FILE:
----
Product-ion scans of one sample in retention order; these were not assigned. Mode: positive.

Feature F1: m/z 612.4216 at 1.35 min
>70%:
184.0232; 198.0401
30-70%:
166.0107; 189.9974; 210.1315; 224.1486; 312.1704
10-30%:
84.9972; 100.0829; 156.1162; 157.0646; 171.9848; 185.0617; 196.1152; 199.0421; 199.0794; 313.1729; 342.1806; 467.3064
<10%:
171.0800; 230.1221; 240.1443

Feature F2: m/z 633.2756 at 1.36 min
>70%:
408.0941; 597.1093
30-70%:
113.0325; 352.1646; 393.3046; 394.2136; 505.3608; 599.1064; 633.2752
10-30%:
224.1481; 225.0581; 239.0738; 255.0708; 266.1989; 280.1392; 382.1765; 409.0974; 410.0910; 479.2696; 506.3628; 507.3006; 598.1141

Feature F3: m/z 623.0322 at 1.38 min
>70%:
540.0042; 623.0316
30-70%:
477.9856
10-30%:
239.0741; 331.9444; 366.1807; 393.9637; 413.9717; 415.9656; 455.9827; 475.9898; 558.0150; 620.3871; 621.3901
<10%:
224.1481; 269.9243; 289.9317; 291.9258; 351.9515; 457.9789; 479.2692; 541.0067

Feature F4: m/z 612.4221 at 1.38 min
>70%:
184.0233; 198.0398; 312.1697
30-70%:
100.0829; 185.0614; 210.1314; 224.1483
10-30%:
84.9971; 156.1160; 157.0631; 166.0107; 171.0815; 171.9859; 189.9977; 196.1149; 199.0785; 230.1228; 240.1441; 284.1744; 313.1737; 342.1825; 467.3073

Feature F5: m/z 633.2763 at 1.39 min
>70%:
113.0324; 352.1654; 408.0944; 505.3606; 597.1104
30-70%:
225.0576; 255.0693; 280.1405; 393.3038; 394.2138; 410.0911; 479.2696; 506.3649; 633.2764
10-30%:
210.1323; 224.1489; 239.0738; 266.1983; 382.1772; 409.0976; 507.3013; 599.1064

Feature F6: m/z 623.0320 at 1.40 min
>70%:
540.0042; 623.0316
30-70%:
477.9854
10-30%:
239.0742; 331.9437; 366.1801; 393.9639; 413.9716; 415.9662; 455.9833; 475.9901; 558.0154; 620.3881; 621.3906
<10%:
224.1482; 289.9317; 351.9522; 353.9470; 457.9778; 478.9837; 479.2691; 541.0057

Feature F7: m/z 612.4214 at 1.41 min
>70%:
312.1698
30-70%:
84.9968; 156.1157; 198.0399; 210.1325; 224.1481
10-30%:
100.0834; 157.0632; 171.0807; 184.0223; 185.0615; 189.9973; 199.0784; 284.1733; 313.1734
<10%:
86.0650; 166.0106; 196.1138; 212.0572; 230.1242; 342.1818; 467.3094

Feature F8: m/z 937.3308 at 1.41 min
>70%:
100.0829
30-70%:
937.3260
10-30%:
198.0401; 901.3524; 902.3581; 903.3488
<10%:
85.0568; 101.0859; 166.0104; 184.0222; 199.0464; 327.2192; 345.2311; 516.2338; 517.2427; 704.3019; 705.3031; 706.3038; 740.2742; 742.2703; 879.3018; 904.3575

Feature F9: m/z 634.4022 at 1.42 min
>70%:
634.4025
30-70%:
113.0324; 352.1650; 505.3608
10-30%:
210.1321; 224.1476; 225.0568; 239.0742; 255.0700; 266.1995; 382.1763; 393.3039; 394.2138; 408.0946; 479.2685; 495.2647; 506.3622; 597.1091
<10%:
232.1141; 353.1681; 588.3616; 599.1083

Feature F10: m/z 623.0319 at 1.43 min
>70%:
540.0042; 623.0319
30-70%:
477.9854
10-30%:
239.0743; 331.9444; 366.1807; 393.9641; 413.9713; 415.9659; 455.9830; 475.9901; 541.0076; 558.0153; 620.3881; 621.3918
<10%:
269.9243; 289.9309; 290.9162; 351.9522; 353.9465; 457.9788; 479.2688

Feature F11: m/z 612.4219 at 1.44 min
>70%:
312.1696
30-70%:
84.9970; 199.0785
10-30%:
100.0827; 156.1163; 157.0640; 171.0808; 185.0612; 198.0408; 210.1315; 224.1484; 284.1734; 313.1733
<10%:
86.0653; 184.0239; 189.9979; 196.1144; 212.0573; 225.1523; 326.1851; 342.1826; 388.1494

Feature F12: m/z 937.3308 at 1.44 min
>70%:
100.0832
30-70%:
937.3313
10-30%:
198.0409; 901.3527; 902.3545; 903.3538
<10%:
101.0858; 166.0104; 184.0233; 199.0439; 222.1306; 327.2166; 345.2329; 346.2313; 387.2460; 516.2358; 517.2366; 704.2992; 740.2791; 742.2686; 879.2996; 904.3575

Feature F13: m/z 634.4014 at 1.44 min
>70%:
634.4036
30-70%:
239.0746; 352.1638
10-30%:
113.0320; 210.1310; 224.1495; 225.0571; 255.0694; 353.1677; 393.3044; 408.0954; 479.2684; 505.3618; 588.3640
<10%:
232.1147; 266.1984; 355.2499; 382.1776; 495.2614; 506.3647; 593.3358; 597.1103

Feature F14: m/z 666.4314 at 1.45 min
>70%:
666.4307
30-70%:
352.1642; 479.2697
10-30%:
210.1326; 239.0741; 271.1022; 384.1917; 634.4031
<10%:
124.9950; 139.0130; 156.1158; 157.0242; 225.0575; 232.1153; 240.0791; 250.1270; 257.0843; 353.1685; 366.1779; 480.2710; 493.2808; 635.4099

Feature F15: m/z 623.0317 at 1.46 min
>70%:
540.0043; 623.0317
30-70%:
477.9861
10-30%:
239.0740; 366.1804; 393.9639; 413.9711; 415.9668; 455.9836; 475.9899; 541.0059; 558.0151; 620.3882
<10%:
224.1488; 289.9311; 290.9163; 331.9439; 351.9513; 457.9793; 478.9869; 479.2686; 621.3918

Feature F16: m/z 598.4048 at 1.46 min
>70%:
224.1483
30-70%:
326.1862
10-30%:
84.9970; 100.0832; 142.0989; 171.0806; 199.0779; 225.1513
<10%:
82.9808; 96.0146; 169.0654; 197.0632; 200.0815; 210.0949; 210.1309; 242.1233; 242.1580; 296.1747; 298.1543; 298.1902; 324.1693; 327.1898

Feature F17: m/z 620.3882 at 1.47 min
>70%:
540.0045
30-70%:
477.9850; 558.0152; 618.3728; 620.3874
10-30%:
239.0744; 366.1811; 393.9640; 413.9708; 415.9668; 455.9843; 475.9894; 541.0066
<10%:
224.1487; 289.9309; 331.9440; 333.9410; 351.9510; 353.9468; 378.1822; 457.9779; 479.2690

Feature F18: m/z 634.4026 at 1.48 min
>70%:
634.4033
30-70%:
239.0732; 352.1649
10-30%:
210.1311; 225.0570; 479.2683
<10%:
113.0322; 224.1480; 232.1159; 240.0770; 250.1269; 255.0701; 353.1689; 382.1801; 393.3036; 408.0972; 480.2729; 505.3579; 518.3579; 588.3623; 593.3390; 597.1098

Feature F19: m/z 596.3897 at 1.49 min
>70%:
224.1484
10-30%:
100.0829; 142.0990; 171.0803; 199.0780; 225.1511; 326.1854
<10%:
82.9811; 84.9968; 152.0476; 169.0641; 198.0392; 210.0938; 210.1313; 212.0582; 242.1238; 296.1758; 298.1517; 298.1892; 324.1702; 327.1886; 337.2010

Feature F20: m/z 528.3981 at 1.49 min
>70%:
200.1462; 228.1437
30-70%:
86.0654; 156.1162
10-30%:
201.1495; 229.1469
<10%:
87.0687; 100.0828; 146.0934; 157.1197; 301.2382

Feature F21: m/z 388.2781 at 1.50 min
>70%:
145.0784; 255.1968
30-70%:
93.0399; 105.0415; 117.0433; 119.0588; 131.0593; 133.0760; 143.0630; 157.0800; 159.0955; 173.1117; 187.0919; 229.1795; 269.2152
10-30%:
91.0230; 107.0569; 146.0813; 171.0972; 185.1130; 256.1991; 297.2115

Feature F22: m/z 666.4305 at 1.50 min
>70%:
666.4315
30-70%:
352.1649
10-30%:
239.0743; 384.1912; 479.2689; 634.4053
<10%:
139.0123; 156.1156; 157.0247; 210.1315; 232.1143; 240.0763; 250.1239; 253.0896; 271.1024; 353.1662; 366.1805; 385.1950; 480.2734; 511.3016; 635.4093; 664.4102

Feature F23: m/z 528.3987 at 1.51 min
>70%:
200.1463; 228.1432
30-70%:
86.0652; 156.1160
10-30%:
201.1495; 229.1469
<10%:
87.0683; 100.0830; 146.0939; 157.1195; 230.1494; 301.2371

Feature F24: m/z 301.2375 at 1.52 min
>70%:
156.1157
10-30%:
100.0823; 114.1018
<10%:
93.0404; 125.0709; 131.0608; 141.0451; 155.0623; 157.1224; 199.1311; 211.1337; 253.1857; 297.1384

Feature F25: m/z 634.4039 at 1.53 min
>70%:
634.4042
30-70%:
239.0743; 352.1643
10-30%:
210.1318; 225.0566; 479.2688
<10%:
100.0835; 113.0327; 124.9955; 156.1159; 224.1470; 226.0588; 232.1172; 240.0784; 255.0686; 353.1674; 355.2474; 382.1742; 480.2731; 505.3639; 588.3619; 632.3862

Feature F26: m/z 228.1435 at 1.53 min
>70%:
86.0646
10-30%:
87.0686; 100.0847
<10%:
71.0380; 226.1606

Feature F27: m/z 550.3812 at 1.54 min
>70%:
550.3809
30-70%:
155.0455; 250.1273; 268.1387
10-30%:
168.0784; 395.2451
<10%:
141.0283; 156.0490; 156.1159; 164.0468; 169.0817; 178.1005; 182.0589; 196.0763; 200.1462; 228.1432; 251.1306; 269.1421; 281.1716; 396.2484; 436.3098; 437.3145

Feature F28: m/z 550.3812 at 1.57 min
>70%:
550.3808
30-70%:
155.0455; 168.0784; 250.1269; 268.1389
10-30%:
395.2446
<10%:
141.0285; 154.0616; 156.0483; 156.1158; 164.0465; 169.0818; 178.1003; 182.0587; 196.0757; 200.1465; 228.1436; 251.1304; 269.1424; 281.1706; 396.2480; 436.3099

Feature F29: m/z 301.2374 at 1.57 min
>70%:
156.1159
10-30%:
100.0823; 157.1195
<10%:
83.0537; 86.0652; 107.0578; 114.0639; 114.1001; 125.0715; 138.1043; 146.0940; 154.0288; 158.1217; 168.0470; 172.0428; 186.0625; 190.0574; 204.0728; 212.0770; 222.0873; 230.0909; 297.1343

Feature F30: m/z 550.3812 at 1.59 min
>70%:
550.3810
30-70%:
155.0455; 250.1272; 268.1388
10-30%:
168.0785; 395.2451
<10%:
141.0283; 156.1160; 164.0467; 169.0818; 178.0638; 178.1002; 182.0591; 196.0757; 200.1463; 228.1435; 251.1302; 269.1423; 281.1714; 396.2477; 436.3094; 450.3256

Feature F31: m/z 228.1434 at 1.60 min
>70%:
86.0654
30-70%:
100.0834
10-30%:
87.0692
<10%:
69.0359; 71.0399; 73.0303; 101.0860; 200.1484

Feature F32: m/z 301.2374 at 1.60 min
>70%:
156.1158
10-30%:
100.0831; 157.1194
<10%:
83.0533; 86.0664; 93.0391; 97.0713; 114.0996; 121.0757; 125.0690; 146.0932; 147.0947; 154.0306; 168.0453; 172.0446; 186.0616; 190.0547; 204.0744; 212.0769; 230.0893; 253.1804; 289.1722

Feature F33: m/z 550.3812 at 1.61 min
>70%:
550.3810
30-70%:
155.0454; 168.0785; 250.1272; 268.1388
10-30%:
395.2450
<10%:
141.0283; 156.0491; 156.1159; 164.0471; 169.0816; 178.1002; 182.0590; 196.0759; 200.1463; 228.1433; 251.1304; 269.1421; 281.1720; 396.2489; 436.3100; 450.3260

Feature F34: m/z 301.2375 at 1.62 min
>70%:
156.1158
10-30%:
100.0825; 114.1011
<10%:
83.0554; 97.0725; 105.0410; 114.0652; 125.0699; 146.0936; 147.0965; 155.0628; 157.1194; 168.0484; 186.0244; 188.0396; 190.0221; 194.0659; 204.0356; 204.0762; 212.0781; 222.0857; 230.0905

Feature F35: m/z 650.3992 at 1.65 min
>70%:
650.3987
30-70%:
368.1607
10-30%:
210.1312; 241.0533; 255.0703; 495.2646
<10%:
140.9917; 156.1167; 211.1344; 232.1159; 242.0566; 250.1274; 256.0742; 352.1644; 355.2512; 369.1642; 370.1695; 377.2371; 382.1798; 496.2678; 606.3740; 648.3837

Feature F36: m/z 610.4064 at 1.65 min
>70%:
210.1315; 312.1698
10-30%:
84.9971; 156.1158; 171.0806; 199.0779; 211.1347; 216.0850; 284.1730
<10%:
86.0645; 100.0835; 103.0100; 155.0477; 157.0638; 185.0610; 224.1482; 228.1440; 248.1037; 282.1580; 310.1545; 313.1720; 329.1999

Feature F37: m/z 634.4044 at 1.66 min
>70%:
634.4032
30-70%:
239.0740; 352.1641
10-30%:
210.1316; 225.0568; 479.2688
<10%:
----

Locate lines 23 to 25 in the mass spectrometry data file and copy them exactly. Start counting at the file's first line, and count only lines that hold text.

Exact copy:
10-30%:
239.0741; 331.9444; 366.1807; 393.9637; 413.9717; 415.9656; 455.9827; 475.9898; 558.0150; 620.3871; 621.3901
<10%: